Prep time: Ray Zaragoza carries a tray of roasted turkeys as Tonette Wormley walks by on Friday.

It may look like just another restaurant opened on the burgeoning business strip along Oak Park Avenue just south of Lake Street. But step inside, and Eyrie is quite different from anything cooking in the village.

Located at 128 N. Oak Park Ave. in a former camera shop, the lunch spot just opened for business on Tuesday. The eatery is run by students from Robert Morris University’s culinary school, who will prepare meals as part of their curriculum.

They’re focusing on lunch — from 11:30 a.m. to 1:30 p.m. Tuesday through Saturday — to accommodate students’ schedules and focus on the time when most are taking classes.

“The restaurant is, first and foremost, an educational experience for our students, so we want to make sure that we’re meeting their needs and not forcing them to work hours that they’re not able to do,” said Nancy Rotunno, executive director and dean of the Robert Morris Institute of Culinary Arts.

Eyrie’s menu is seasonally focused, changing four times a year. The initial offering for the fall makes use of what’s in bloom right now, with dishes such as the cream of curried squash and apple soup, or a pumpkin sponge cake with caramel sauce and cinnamon ice cream.

The small menu also includes sandwiches, a burger, salads and flatbreads and ranges in price from $3 for a cup of soup, to $14 for a pork-filled pastry called “Ploughman’s Lunch.”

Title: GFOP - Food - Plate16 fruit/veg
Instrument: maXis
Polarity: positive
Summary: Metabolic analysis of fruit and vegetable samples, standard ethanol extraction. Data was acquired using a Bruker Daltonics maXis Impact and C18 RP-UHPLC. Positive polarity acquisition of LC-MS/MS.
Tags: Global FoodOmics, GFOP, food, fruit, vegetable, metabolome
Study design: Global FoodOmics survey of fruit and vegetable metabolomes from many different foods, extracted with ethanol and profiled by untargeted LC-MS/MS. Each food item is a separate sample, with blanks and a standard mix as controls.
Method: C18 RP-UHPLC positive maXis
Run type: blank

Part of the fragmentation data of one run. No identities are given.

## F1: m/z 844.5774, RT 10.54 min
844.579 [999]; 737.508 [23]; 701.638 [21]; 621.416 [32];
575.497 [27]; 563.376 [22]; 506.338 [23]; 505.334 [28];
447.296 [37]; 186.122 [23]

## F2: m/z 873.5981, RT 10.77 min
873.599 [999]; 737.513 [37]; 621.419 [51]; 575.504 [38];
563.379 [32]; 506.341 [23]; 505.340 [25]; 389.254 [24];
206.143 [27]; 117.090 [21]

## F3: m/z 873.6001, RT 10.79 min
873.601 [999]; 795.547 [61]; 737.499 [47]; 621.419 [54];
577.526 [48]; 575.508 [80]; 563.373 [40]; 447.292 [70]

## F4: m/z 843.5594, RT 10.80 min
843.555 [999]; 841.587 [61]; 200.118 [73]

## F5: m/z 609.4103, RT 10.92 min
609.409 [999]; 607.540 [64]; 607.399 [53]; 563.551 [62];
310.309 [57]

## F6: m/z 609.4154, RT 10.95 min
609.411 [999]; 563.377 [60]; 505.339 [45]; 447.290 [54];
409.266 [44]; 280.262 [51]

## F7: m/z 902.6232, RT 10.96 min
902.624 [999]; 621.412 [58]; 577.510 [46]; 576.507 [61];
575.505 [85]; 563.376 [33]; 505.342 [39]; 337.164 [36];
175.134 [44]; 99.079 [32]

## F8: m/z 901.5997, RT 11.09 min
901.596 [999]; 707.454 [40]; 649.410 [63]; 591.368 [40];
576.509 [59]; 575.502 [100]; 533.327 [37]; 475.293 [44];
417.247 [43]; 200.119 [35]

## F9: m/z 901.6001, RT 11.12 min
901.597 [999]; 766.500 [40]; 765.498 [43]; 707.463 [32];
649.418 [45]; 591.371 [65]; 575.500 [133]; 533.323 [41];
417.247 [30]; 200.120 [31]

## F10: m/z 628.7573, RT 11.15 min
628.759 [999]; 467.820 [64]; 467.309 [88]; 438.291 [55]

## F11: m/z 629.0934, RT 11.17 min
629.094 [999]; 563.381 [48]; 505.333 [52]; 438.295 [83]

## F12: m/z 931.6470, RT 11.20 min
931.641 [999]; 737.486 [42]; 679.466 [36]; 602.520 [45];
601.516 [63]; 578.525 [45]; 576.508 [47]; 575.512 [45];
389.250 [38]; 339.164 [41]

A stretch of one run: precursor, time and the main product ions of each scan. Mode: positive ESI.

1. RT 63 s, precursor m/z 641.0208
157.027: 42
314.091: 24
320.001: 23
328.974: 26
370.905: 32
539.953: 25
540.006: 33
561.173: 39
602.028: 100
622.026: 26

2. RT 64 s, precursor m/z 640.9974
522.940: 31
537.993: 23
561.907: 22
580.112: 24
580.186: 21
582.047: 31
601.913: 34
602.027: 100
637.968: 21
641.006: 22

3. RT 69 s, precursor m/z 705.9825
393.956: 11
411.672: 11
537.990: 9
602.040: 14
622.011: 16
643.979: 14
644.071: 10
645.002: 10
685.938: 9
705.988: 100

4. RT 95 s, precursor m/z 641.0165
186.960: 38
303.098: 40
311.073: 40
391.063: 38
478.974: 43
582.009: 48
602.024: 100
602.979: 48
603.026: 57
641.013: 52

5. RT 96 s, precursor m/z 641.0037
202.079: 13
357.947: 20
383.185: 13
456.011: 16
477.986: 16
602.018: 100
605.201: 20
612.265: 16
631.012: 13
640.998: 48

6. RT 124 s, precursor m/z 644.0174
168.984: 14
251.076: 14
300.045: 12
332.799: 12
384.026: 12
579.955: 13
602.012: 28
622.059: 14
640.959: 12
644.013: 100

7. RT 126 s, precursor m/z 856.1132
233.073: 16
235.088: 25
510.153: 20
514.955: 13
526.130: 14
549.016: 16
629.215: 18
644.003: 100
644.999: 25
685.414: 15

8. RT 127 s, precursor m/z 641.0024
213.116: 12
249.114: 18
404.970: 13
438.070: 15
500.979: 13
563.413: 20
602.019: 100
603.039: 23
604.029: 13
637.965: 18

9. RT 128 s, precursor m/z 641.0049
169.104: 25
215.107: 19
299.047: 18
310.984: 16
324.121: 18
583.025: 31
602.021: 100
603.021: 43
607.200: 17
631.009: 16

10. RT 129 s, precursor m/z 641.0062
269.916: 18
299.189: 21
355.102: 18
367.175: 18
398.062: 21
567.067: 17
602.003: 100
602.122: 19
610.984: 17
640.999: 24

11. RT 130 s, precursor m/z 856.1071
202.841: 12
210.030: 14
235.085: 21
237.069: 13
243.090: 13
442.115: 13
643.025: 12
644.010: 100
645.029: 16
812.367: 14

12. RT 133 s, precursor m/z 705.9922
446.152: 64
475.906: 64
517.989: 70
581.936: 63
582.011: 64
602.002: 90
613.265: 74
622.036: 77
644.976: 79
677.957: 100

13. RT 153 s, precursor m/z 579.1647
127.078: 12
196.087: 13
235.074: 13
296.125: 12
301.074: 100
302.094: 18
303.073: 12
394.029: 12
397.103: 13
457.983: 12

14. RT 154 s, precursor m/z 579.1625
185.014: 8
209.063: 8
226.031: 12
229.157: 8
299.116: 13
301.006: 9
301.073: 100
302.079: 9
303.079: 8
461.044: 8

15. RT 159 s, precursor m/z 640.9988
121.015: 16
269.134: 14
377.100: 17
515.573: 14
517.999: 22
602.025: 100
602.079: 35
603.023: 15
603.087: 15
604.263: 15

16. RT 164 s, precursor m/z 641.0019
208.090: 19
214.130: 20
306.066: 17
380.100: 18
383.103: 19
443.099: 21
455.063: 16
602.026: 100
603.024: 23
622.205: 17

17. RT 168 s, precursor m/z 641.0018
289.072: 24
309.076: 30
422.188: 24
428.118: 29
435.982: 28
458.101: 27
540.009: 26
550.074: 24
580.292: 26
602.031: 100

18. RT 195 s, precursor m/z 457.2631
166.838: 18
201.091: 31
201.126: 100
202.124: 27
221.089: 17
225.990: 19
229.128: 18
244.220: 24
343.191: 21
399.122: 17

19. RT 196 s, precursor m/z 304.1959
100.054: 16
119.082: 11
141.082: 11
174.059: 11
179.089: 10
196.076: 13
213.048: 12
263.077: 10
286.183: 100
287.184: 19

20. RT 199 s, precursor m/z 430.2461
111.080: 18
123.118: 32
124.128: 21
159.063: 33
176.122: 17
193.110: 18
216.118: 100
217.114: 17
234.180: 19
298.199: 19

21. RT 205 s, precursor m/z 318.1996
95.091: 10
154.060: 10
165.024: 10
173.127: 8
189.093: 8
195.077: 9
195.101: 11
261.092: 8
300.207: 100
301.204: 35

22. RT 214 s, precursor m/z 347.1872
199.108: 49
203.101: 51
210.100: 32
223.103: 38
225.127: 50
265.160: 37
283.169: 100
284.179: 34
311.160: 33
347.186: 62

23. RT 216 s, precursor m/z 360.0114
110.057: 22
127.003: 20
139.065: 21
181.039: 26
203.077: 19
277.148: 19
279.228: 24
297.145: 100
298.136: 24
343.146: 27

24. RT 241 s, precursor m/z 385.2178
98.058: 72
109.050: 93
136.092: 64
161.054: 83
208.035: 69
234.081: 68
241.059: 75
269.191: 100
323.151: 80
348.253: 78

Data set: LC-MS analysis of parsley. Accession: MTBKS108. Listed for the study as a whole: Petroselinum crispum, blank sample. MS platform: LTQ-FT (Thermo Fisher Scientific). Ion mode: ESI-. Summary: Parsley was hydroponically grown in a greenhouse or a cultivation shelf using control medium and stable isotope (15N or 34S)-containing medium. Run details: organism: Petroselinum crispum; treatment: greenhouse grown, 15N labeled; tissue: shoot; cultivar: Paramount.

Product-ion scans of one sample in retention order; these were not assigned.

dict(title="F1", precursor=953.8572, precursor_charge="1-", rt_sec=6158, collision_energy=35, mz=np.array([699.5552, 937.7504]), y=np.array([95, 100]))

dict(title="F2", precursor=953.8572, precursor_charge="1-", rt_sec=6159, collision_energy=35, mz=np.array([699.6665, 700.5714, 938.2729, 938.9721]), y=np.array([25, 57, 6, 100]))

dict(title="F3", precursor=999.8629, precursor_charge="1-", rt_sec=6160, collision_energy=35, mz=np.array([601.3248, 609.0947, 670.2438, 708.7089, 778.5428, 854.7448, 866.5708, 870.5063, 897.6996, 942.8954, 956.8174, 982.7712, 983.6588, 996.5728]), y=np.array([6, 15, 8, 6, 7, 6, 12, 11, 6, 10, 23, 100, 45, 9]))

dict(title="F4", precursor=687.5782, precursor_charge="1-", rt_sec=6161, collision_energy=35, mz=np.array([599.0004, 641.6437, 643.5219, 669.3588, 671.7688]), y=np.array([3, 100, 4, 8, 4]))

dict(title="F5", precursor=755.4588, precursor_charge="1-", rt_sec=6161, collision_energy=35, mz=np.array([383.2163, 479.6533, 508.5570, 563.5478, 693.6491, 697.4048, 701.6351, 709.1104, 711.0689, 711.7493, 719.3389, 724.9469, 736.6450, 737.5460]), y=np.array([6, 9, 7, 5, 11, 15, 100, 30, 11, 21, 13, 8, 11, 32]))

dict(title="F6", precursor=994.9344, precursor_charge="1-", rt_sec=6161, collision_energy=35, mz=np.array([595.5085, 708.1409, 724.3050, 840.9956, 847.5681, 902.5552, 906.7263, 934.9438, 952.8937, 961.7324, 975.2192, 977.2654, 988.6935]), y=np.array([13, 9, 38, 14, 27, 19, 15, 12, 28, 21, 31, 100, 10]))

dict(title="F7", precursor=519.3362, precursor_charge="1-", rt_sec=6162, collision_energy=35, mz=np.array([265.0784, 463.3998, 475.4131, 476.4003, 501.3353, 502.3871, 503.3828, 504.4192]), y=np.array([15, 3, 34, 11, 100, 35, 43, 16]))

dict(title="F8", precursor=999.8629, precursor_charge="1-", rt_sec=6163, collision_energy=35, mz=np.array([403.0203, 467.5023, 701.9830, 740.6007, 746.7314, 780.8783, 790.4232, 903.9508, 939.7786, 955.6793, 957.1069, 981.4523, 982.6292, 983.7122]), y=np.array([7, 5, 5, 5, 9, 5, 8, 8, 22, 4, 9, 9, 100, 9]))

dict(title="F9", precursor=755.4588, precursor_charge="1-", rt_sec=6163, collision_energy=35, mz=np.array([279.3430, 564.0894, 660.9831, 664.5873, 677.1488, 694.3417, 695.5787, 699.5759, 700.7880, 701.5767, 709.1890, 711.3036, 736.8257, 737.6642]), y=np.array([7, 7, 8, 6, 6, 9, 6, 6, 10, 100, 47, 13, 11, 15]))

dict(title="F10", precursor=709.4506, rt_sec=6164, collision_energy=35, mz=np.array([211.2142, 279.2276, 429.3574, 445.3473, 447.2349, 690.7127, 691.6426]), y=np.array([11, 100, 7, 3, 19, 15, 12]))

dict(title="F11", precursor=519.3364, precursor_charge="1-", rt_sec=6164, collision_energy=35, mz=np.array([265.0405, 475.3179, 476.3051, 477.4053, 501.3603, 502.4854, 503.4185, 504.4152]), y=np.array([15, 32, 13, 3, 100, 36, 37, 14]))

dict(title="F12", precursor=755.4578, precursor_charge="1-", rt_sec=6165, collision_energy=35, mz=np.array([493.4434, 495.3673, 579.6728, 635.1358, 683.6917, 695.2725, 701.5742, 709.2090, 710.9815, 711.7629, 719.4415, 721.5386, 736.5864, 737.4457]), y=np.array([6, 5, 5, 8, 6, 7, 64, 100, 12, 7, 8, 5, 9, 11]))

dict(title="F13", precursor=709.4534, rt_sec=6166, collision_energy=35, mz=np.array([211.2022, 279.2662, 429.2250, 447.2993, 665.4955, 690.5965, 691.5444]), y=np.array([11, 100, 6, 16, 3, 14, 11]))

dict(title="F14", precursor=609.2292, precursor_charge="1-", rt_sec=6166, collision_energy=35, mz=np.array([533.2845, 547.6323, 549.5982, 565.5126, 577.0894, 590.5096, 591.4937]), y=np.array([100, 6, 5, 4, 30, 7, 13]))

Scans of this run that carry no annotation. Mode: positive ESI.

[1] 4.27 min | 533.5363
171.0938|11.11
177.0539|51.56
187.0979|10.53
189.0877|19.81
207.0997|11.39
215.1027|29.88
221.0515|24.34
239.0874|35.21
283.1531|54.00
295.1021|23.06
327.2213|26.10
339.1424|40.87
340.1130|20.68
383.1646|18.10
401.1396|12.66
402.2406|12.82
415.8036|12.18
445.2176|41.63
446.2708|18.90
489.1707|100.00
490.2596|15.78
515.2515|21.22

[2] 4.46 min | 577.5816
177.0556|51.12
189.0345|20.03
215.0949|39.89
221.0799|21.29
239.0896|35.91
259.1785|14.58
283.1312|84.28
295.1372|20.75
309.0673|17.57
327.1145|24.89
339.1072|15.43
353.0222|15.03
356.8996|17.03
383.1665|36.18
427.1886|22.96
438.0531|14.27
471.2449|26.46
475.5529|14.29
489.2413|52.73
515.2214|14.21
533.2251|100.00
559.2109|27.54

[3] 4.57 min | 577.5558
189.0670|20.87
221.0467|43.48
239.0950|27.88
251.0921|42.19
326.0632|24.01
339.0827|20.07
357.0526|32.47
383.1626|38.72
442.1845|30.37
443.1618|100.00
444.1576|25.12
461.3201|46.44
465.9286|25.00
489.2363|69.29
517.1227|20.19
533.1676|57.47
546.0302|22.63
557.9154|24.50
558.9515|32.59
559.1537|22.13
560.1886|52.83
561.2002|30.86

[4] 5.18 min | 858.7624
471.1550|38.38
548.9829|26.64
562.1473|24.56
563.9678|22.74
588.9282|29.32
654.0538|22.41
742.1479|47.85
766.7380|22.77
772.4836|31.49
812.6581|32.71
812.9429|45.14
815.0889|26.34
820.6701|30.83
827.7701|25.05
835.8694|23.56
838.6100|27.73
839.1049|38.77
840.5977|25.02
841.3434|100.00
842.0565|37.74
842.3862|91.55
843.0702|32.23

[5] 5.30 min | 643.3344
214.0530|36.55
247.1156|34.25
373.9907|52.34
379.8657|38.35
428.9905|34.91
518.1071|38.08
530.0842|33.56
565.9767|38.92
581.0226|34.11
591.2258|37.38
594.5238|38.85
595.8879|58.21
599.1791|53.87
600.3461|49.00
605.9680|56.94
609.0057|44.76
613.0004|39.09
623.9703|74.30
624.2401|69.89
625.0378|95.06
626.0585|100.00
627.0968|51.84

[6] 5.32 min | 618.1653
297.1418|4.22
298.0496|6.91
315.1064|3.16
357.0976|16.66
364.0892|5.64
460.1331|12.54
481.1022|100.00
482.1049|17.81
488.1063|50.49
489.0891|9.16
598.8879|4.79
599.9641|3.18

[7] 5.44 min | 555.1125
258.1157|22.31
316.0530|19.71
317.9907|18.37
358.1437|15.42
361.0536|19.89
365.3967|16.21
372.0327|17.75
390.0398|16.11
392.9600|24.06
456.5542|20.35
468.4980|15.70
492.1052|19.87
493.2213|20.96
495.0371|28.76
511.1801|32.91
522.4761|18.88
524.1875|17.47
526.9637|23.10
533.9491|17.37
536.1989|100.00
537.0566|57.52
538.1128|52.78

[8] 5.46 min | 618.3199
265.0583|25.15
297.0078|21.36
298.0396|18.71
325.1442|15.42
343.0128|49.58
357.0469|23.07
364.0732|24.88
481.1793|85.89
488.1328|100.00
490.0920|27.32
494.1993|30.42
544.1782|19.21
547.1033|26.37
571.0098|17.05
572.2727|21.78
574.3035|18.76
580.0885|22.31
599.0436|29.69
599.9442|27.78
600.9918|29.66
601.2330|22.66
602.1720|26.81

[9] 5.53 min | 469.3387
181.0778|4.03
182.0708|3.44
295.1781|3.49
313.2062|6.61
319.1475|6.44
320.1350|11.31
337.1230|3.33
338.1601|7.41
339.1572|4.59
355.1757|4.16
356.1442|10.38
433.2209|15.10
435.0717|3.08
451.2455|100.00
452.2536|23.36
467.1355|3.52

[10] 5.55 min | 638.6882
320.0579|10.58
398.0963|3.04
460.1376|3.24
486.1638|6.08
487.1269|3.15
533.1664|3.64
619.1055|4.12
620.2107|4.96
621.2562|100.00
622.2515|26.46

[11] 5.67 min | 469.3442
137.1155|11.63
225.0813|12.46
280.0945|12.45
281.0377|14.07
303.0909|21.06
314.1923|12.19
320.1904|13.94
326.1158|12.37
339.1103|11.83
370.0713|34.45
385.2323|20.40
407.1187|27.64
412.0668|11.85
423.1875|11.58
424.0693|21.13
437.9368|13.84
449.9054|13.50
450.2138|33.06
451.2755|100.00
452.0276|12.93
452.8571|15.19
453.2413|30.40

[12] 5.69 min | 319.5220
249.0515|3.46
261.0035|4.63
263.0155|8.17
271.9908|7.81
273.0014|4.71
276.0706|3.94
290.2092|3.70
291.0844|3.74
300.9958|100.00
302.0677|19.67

Rotunno said the menu was developed by Chef Cheryl Corrado and a group of students who made suggestions, did tastings and went through trial runs of different offerings. But it wasn’t just the food that students had their say in, as business majors helped to crunch the numbers, and architects-in-training worked up drawings of the space as part of their studies.

The space is decked out in browns and greens to invoke a “tranquil” setting, Rotunno said, and to emphasize their focus on sustainability. Hanging light fixtures are fashioned from old Heineken beer bottles, and the bathroom floors from old wine bottle corks.

“The colors and the décor and the calmness of the restaurant are indicative of that green feeling,” Rotunno said.

Nick Jarmuz, the director of food service operations at the restaurant, estimates that there will be about 20 or so students working at Eyrie daily, with a different class rotating in each day. A couple of staffers, including Jarmuz, will also oversee the day-to-day operations.

Students won’t be allowed to accept tips while waiting tables, though any gratuities will be taken as donations to the Robert Morris University Scholarship Fund. Rotunno said the culinary school, which has an enrollment of 350 or so students on average, may eventually offer prix fix dinners and Sunday brunch at Eyrie.


J. GEIL/Photo Editor |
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